(6) The ratings agency Moody's has called for the public 
        debt limit to be eliminated.
            (7) The United States is one of the few nations in the 
        world with a public debt limit.
            (8) The annual budget resolution, voted on by members of 
        the Senate and House of Representatives, specifies the 
        appropriate level of the public debt for each fiscal year 
        covered by the resolution.
            (9) At times the statutory debt limit must be increased to 
        honor financial obligations authorized and appropriated by 
        Congress and the President of the United States.
            (10) The credit rating agency Standard and Poor's 
        downgraded the credit rating of the United States for the first 
        time in its history on August 5, 2011, citing ``political 
        brinksmanship'' as a primary reason for its action.
            (11) In July 2012, the Government Accountability Office 
        estimated that the 2011 debt limit standoff cost taxpayers 
        $1,300,000,000 in fiscal year 2011, and the Government 
        Accountability Office further noted that ``Congress should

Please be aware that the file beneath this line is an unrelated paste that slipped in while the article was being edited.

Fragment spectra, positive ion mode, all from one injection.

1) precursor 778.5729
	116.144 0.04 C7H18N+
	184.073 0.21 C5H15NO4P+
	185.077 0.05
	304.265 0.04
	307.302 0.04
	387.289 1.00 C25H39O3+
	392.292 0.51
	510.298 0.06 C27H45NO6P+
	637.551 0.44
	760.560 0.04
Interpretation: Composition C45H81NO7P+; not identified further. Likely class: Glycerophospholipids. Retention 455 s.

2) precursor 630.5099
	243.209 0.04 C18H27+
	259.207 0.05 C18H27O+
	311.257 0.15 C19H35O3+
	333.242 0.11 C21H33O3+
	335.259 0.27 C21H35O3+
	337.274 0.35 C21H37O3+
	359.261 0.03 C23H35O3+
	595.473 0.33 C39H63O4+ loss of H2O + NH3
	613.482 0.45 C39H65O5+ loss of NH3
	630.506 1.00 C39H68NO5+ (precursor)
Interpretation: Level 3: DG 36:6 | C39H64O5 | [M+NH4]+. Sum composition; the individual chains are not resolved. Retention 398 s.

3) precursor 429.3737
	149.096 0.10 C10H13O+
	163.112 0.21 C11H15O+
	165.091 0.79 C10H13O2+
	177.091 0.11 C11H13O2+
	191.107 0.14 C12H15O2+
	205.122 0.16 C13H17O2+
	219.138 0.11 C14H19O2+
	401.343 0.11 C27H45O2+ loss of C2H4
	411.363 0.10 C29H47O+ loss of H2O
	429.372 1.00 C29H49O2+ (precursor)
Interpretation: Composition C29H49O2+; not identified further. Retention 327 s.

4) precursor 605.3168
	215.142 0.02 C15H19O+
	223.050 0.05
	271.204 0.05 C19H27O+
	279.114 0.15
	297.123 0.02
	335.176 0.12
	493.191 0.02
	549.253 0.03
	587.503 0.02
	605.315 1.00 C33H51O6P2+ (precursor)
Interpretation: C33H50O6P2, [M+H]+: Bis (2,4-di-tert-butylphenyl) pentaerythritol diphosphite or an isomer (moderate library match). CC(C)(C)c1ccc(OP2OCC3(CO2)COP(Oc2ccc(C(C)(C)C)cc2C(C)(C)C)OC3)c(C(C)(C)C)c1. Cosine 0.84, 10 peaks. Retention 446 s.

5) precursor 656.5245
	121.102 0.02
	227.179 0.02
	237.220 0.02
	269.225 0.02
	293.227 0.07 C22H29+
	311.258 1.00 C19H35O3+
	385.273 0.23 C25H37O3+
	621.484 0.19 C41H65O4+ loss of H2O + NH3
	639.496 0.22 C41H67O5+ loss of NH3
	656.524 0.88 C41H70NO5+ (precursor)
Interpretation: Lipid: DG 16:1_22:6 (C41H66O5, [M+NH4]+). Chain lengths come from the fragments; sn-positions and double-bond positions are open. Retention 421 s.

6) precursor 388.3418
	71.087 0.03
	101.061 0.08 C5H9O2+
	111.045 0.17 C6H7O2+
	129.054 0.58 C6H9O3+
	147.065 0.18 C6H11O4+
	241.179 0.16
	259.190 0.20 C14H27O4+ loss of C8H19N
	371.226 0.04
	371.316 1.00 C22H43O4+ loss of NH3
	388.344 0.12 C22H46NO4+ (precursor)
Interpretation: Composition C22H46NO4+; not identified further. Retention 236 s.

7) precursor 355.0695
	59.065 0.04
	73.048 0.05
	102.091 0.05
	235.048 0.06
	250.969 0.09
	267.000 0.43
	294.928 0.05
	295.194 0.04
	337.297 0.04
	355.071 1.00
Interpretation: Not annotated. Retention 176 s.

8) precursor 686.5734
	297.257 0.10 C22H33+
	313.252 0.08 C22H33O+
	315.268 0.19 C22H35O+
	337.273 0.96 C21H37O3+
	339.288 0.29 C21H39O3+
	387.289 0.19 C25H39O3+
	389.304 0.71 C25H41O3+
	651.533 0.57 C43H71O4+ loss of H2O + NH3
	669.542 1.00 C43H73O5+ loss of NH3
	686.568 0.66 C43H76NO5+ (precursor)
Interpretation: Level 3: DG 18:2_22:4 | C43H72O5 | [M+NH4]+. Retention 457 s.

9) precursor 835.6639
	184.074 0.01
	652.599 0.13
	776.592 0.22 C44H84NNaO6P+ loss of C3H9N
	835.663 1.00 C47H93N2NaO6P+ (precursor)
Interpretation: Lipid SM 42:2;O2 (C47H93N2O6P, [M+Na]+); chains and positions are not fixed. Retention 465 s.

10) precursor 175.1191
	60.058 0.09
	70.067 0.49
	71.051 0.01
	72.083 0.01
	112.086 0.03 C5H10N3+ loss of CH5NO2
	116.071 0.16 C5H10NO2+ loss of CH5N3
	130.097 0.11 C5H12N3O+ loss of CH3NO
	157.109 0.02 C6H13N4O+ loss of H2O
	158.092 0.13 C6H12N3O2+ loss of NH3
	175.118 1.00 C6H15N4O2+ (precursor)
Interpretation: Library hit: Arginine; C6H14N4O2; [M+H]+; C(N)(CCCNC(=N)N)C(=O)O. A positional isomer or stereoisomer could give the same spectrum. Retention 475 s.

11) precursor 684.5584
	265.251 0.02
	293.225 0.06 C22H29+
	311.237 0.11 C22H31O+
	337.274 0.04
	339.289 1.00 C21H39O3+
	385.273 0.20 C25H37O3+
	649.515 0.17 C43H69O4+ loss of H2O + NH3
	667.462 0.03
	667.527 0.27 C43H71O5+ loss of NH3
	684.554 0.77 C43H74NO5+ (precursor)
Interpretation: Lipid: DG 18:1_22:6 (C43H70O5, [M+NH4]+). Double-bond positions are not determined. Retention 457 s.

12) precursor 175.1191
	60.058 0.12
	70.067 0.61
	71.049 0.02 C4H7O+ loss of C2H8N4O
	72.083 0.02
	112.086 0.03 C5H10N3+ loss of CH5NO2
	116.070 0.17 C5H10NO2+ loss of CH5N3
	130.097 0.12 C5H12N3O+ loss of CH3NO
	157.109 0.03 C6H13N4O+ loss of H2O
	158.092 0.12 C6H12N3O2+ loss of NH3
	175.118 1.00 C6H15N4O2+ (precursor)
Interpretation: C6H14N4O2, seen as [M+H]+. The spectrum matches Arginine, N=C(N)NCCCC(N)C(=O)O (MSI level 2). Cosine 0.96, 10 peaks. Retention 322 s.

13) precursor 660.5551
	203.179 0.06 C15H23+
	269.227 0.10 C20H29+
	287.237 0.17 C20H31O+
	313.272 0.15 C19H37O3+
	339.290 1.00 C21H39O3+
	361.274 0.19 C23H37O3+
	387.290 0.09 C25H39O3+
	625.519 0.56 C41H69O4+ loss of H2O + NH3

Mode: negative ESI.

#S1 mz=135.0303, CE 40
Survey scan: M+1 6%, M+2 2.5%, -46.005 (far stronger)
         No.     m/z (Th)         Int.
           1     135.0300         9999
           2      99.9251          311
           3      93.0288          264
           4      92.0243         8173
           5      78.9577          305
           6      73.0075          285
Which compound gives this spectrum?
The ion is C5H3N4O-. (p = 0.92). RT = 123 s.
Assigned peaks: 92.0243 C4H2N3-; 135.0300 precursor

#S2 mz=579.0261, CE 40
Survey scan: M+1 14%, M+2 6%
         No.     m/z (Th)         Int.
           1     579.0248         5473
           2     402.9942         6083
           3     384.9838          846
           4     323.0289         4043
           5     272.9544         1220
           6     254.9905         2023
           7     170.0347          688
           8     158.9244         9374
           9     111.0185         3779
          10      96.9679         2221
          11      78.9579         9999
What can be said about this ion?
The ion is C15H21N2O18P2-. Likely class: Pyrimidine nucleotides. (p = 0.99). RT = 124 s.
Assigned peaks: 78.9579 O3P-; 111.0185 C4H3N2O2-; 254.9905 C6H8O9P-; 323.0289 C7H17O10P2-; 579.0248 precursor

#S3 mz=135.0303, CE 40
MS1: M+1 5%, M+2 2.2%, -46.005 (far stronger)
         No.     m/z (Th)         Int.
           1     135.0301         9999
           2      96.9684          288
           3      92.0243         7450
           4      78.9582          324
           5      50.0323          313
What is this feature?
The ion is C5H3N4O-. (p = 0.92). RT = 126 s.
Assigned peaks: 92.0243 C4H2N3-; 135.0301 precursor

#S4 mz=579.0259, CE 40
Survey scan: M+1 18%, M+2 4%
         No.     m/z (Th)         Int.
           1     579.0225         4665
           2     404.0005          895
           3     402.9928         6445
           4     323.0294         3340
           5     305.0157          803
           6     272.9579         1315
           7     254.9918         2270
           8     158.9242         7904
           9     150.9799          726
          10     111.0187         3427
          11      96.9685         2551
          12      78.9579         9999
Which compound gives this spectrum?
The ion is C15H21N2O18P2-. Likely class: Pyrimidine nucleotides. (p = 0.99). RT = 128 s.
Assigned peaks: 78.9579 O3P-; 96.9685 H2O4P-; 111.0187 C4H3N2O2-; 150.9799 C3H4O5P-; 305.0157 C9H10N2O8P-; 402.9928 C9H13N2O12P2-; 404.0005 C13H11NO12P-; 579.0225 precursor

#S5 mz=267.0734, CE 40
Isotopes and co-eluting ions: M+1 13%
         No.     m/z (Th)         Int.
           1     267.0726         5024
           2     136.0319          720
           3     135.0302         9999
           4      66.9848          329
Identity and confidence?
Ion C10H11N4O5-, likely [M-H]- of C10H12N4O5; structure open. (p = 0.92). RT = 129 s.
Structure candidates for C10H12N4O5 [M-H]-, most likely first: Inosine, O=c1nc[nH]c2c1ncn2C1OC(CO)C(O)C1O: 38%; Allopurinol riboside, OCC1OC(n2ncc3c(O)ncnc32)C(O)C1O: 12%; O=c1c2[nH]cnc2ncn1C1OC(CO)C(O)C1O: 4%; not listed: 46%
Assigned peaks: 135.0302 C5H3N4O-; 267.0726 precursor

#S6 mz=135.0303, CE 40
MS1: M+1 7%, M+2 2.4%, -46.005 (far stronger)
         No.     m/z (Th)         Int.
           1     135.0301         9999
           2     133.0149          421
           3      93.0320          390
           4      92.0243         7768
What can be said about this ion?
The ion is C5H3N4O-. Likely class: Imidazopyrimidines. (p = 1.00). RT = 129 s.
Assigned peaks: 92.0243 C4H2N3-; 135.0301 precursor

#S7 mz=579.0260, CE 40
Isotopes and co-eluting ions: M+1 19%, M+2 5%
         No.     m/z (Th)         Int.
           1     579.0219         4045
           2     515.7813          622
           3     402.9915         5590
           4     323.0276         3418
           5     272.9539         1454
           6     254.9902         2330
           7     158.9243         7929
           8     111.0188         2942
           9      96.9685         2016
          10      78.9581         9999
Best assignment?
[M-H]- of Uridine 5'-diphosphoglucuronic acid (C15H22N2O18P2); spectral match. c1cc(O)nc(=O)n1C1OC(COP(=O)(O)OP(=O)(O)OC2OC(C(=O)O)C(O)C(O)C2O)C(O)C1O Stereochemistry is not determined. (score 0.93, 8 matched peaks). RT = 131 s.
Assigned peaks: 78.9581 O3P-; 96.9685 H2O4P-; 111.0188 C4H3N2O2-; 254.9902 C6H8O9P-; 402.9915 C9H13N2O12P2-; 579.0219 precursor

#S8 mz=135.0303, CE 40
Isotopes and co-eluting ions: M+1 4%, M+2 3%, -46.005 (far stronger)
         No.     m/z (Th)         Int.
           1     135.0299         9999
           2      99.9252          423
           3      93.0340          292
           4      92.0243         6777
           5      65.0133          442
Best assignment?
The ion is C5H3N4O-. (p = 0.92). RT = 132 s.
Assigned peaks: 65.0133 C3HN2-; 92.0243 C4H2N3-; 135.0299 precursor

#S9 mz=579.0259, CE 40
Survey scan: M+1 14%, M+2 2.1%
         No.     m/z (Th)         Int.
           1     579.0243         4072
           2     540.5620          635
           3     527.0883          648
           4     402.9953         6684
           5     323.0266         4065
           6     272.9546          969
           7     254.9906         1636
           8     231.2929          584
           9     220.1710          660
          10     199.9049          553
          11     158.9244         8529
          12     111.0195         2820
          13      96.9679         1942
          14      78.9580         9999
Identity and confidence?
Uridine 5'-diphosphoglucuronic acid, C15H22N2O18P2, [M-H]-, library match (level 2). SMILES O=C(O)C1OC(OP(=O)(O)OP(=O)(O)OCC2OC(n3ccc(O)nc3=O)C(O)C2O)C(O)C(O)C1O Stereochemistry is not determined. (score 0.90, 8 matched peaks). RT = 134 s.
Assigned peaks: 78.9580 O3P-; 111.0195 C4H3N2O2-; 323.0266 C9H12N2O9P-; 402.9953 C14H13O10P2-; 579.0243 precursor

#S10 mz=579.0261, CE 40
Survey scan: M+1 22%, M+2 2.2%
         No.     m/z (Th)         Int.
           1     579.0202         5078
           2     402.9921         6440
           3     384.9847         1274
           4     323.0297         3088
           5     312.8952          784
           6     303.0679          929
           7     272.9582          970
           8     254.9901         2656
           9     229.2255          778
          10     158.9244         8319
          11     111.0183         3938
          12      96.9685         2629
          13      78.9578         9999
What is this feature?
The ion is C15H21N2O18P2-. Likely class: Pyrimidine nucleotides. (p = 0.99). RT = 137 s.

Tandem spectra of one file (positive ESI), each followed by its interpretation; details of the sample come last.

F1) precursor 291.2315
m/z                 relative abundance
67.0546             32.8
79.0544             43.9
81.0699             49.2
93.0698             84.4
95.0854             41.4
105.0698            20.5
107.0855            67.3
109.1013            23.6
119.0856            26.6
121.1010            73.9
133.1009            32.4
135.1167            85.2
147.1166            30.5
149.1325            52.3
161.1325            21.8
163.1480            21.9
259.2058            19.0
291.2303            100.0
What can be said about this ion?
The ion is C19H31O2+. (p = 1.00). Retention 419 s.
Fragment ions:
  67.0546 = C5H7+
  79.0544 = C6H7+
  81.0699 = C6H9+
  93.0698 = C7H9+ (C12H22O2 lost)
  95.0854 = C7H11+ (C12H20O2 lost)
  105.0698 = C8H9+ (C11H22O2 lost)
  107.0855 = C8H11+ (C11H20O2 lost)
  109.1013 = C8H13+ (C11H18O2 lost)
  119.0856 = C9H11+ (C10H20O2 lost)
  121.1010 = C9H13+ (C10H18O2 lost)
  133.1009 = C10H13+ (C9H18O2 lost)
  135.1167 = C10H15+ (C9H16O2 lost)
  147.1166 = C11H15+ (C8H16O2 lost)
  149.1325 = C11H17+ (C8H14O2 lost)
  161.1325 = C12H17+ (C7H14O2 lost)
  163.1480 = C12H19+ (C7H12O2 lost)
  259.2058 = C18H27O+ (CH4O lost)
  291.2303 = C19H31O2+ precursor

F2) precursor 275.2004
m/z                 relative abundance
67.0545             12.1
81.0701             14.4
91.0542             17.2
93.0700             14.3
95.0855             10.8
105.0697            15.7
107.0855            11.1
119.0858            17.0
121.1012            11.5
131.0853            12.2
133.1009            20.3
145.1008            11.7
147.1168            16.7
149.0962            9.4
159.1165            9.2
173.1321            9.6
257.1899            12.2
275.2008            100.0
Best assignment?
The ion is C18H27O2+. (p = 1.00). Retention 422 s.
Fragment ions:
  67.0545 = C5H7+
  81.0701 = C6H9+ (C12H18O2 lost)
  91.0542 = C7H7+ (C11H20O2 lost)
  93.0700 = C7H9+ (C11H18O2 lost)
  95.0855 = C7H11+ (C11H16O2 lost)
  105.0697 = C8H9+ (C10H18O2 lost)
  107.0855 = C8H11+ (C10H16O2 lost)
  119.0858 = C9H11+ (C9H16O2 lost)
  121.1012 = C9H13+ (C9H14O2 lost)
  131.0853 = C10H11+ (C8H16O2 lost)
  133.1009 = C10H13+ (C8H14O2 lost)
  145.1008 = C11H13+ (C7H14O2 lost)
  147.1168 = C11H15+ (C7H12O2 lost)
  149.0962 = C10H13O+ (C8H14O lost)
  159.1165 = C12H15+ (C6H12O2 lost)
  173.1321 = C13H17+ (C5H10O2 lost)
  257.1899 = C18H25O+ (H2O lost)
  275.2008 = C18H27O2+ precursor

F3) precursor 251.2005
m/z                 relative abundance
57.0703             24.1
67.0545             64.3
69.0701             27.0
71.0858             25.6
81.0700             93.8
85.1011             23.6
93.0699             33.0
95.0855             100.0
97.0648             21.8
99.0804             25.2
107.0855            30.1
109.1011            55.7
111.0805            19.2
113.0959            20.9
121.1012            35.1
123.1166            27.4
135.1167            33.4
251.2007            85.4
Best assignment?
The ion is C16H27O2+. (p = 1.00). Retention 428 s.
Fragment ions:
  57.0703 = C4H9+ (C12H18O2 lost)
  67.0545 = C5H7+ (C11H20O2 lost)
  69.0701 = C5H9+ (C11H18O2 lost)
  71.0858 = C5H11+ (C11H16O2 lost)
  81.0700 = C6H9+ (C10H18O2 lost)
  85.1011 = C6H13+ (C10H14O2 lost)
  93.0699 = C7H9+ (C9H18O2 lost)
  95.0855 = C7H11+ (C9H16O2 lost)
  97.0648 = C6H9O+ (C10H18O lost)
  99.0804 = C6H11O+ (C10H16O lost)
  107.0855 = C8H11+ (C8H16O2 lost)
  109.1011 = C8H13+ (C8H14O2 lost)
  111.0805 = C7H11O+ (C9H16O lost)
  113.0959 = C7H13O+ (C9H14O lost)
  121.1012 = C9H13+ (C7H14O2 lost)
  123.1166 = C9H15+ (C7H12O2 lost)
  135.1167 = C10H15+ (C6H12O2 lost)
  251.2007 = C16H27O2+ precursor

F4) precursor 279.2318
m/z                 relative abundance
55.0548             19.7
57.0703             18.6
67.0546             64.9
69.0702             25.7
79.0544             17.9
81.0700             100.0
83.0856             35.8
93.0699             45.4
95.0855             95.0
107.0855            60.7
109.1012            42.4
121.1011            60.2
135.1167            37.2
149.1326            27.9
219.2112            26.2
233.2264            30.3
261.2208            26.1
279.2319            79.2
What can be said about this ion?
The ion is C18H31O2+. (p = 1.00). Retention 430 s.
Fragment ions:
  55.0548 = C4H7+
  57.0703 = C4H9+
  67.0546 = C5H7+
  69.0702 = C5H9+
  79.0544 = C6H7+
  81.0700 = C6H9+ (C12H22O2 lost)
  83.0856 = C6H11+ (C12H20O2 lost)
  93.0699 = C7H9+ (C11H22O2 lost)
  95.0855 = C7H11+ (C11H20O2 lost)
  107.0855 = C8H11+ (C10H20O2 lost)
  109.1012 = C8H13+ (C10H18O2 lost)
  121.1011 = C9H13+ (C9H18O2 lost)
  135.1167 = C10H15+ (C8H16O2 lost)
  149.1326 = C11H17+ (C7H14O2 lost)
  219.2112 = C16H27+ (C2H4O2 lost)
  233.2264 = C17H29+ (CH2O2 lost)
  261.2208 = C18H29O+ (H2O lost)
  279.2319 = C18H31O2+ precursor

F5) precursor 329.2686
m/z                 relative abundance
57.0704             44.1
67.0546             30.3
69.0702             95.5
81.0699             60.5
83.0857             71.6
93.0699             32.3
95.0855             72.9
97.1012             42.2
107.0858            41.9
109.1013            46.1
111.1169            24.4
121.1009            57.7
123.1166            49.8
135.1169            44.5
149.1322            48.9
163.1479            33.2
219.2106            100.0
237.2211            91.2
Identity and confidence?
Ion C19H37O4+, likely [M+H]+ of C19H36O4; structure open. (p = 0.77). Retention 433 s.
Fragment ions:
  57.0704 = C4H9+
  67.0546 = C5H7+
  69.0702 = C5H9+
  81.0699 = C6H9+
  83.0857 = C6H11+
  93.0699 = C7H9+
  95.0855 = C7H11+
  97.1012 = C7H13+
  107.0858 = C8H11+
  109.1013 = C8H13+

consider ways to . . . avoid potential disruptions to the 
        Treasury market and to help inform the fiscal policy debate in 
        a timely way.''.
            (12) In January 2013, the Bipartisan Policy Center 
        estimated that the 10-year cost to taxpayers of the 2011 debt 
        limit standoff is $18,900,000,000.

SEC. 3. HOLDING SALARIES OF MEMBERS OF CONGRESS IN ESCROW UPON FAILURE 
              TO MEET DEBT OBLIGATIONS.

    (a) Holding Salaries in Escrow.--
            (1) In general.--If the Federal Government is unable to 
        make payments or meet obligations because the public debt limit 
        under section 3101 of title 31, United States Code, has been 
        reached, during the period described in paragraph (2) the 
        payroll administrator of each House of Congress shall deposit 
        in an escrow account all payments otherwise required to be made 
        during such period for the compensation of Members of Congress 
        who serve in that House of Congress, and shall release such 
        payments to such Members only upon the expiration of such 
        period.
            (2) Period described.--The period described in this 
        paragraph is the period beginning on the date on which the 
        Federal Government is unable to make payments or meet 
        obligations because the public debt limit under section 3101 of